BN Book Review: Best Selling Nonfiction Books of 2021 | by The BookLady NG
I have wanted to do a recap of what is perhaps a great year for the books and publishing ecosystem in Nigeria but didn’t know where to start until I joined forces with the team at Rovingheights to compile the bestselling books of 2021. Beyond just chronicling what would have been a biased selection of what I thoroughly enjoyed reading in the past year, I thought it’d be better to have some data and numbers to empirically show what Africa’s most populous country cared to buy and read the most in 2021.
From my experience, a book is considered to be a bestseller when its first print run of 2,500-10,000 copies is sold out within the first month of release. Although this is a marginal success to an international bestseller, it is worth mentioning that the book buying and reading culture in Nigeria isn’t where it used to be. Nigerians are reading. Their book taste, however eclectic, is open to more dazzling and revelatory works.
In no particular order, the books I’ll be sharing below are the 30 bestselling books of 2021 as compiled by Rovingheights – Nigeria’s most vibrant bookstore chain.
In 2021, Nigerians were quite excited to read a memoir by one of its most respected business tycoons. Released in May, Leaving the Tarmac by Aigboje Aig-Imokhuede flew off the shelves with over 15,000 copies sold in its first few weeks of release. As at December, 2021, a total of x,000 copies were sold. For the ambitious professional and the ever-resilient entrepreneur in Africa, this is an inspiring read.
Akin Alabi had hinted at a second book in 2020. We waited with bated breath for the release of How to Sell to Nigerians and wondered if it would live up to expectation. It sure did as it is on the way to beating the resounding success of his debut Small Business, Big Money. The founder of Nigeria’s first sport-betting company, NairaBET, has Nigerians wrapped around his fingers. He has the wand to make a bestseller out of anything he writes. Best to say, whatever Akin Alabi writes, Nigerians will read.
It was a filled year for the quintessential Nigeria history buff. Formation: The Making of Nigeria from Jihad to Amalgamation by Feyi Fawehinmi and Fola Fagbule as well as Max Sioillun’s What Britain Did to Nigeria were great conversation starters for the political conscious on Nigeria Twitter space. Steeped in meticulous research and riveting narratives, both books present the facts and often neglected truth about Nigeria’s antecedence.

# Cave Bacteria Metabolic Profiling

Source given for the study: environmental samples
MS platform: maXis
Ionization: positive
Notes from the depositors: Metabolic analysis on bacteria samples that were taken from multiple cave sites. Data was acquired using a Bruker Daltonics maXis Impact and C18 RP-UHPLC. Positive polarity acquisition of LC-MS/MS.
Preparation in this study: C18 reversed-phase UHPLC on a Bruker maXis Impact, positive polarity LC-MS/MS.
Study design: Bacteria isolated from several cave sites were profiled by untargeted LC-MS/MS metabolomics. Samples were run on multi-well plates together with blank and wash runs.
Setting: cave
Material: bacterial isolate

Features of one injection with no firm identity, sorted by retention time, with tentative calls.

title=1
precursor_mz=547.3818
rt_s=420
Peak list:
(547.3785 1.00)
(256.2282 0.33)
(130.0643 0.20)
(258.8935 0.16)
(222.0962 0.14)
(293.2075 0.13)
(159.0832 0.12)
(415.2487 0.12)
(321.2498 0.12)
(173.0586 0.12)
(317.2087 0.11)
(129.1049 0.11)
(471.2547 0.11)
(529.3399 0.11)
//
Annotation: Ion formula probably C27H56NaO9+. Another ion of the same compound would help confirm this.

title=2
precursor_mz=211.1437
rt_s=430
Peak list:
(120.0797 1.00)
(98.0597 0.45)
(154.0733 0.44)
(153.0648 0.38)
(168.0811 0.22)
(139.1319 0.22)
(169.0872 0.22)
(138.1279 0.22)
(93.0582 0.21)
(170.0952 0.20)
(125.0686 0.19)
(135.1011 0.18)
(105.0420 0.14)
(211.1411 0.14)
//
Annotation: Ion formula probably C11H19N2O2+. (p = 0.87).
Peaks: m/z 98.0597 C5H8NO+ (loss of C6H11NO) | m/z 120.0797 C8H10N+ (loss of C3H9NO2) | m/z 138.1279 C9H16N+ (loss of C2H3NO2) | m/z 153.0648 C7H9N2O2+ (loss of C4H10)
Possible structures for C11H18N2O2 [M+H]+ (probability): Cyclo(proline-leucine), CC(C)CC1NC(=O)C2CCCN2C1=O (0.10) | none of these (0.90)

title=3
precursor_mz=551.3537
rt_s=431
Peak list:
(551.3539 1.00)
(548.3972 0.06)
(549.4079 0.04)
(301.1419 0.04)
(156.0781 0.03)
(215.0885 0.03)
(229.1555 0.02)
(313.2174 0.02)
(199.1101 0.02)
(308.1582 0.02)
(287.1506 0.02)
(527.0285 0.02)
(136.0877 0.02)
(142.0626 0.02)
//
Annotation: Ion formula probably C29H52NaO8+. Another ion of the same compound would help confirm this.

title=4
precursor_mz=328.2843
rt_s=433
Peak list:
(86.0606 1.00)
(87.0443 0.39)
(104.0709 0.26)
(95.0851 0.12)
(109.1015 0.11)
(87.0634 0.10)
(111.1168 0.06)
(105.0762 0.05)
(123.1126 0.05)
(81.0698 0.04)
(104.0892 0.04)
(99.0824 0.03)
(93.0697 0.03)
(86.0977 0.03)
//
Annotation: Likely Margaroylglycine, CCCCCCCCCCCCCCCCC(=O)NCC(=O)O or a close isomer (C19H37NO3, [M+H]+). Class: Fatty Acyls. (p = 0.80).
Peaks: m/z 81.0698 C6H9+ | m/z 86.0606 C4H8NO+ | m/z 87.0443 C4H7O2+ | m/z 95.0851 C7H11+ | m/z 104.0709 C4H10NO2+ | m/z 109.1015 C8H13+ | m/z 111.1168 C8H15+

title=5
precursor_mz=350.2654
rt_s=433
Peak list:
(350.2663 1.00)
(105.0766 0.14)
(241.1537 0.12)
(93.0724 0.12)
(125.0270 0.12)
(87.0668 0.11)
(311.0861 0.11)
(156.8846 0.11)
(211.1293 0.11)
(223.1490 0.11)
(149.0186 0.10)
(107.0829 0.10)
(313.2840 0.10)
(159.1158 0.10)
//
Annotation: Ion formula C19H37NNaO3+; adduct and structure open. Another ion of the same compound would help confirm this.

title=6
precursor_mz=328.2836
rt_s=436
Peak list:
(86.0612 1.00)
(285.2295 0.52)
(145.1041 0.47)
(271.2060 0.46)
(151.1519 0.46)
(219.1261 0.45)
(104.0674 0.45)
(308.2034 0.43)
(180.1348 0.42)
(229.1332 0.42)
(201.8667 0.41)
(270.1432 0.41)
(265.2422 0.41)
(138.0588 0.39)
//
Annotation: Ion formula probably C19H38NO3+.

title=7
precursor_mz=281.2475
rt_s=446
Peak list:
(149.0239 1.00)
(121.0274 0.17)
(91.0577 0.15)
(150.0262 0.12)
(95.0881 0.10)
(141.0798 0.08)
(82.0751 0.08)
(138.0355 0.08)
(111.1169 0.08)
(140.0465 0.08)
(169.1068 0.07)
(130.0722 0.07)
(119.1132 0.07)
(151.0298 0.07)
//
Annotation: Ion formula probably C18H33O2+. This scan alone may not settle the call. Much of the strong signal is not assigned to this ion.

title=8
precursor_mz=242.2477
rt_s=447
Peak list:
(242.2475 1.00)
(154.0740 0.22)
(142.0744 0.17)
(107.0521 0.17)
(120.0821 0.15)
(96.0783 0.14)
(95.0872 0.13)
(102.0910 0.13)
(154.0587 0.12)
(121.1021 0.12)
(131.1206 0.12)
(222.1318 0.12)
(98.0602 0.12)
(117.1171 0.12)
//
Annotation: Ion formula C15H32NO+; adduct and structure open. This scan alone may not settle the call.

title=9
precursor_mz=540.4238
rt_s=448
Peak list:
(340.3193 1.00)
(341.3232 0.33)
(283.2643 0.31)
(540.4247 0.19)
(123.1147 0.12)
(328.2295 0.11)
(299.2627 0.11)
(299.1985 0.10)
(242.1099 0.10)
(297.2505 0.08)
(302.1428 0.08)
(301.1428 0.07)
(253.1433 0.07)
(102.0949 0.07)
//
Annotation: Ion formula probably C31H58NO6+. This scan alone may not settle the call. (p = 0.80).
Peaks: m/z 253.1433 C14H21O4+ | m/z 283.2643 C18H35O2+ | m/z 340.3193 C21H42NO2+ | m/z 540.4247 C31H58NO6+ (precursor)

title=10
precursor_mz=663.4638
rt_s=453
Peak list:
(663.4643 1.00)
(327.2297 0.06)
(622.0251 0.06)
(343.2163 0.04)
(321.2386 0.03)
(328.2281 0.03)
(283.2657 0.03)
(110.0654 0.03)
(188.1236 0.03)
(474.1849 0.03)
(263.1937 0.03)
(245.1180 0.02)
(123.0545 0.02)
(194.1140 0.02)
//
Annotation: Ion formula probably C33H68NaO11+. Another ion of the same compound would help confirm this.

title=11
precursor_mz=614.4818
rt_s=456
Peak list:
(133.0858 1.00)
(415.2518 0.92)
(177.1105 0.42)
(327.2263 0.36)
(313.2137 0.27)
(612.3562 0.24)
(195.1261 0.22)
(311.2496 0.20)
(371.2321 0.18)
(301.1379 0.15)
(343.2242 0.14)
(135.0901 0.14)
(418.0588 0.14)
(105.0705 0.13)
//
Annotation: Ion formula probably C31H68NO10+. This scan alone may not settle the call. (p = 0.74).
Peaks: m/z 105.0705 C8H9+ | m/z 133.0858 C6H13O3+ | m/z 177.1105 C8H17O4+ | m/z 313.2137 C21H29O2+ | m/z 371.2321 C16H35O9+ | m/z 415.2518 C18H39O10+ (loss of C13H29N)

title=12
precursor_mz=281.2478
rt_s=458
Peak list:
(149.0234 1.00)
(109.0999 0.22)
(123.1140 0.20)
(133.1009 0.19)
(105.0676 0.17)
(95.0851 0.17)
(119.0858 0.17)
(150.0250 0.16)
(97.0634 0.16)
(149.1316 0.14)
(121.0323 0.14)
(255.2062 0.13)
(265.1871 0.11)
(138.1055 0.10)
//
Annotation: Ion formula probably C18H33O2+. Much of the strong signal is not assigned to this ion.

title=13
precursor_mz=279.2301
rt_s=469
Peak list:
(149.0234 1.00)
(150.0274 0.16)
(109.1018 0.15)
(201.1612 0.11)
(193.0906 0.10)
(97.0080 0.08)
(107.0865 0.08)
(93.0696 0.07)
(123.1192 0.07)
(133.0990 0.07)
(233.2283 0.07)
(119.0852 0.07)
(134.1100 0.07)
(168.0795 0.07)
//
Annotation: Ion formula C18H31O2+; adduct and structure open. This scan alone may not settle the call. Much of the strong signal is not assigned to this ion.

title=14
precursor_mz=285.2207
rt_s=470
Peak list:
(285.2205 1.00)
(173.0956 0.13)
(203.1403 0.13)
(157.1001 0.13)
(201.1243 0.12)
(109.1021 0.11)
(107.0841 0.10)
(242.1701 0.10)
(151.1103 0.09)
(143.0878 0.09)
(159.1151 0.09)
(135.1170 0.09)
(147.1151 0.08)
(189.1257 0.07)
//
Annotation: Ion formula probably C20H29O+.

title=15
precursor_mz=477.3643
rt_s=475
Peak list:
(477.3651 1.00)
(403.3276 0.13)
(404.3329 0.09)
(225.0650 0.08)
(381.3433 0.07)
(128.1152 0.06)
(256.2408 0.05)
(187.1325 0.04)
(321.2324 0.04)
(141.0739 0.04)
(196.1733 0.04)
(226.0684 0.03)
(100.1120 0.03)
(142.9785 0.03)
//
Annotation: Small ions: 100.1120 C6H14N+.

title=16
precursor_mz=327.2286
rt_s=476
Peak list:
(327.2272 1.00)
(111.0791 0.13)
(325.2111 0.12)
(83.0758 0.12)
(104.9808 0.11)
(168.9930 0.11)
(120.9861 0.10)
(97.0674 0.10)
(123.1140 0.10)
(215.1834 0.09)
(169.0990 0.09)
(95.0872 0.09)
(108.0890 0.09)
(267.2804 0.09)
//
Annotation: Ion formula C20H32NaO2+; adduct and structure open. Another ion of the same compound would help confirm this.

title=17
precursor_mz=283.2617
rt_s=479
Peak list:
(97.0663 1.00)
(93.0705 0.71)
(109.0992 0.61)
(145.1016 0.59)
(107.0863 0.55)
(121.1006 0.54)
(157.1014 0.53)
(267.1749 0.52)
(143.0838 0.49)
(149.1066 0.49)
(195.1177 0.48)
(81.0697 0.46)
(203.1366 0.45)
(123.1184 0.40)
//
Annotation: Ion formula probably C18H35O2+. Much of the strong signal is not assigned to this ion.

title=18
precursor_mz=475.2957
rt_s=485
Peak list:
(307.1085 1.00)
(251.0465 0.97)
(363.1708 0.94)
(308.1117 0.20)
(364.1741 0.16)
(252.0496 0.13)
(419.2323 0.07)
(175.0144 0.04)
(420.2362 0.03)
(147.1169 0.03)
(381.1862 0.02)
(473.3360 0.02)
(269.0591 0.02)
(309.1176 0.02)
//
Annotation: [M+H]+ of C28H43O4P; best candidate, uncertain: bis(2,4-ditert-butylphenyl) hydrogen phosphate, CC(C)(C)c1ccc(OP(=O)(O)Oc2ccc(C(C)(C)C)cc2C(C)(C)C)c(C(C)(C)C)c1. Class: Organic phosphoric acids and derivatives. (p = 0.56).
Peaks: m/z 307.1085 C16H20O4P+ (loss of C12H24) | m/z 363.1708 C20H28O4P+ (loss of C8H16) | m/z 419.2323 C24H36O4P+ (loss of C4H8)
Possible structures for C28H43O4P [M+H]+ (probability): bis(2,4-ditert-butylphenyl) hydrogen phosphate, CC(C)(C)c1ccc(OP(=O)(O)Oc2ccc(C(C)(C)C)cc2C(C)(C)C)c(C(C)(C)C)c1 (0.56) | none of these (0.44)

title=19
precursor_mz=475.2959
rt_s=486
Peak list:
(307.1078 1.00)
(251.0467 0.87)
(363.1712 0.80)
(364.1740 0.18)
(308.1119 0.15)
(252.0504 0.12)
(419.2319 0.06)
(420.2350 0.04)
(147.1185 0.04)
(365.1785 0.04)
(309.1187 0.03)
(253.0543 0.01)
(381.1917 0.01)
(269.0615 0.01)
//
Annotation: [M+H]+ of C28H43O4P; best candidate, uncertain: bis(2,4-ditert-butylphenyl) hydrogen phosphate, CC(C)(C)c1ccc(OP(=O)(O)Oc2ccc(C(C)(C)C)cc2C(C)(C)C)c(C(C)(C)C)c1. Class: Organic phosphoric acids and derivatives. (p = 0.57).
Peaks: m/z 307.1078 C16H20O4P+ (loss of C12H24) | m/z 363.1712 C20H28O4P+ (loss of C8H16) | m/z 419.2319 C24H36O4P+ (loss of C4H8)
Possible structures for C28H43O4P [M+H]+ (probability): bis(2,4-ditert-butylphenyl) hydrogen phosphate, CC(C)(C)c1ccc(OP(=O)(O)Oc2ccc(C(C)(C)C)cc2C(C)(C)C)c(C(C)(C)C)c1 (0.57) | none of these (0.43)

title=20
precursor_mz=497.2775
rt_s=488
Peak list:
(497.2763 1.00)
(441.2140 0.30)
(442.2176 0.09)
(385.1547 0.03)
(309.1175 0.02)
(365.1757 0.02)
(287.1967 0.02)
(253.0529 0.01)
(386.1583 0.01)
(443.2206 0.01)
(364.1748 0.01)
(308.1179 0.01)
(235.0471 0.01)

What’s a year without a confessional, tell-it-all autobiography that stirs controversy in the country’s political scene? The former governor of Osun State and former interim chairman of the ruling All Progressives Congress (APC), Chief Bisi Akande’s My Participations made the news and effortlessly topped the most-purchased book chart within a short span.
The official release of Bayo Omoboriowo’s Discover Nigeria was one of the major highlights of Nigeria’s 61st Independence Day celebration. The stunning photobook which pays homage to the obscure and magnificent beauty of Nigeria has since become a treasure for arts and culture enthusiasts.
We all can’t wait to read the next novel by Chimamanda Ngozi-Adichie. While we wait, Nigerians will devour voraciously anything written by the literary icon. Notes on Grief is a compact, short read. It is an ode to a doting father and the cultural nuances of grief.
Will Smith is a force. His first book, WILL, becoming an instant international bestseller is another testament to this. Like Michelle Obama’s Becoming in 2018 and her husband’s A Promised Land in 2020, an iconic autobiography by Will Smith literally shook the world in 2021 and Nigeria is not exempt.
How did a contented mom, fitness and weight loss coach make a bestseller out of a food journal? We should all ask Lola Fatusin of April Laugh whose 365 Days Food Journal sold out in a matter of days after running an unprecedented sale in the last quarter of 2021.
Committing to an astute service to a country like Nigeria surely comes at a price. With an astounding profile and experience that cut across various sectors including journalism and more recently NEITI (Nigerian Extractive Industry Transformation Initiative), Adio’s The Arc of the Possible in a true confessional fashion expands on the possibilities and perils of service in Nigeria’s public sector.
Call it a compendium of the visible deeds of God in the dispensation of the Holy Spirit and you wouldn’t be far from correct. Polymath and bestselling author of Beyond My Dreams, Olajumoke Adenowo in the first volume of Acts of the Holy Spirit evokes unrelenting faith in the hearts of many readers this last year.
The world needs more books like Women and Leadership by Ngozi Okonjo Iweala and Julia Gillard to help bring about the much-needed gender parity we merely pay lip service to. Get fact-based perspective from the less than 10 per cent women who have made it into corridors of power and how far we still have to go in closing the gap.
Two years after publication, The Prosperity Paradox by Clayton M. Christensen, Efosa Ojomo & Karen Dillon made the Rovingheights bestselling book list for the second. Perhaps, the chronic state of sapa in 2021 created a renewed yearning to learn more about how innovation can help solve global poverty.
The audacity of the title largely prepares you for what you will experience with every turning page of this book. The Sex Lives of African Women by Nana Darkoa Sekyiamah heralds a new era where African women are owning their sexuality. No longer will they be hush or allow conversations about sex be held behind closed door.
There you have it, our best selling nonfiction books of 2021, look out for the Rovingheights bestselling fiction of 2021.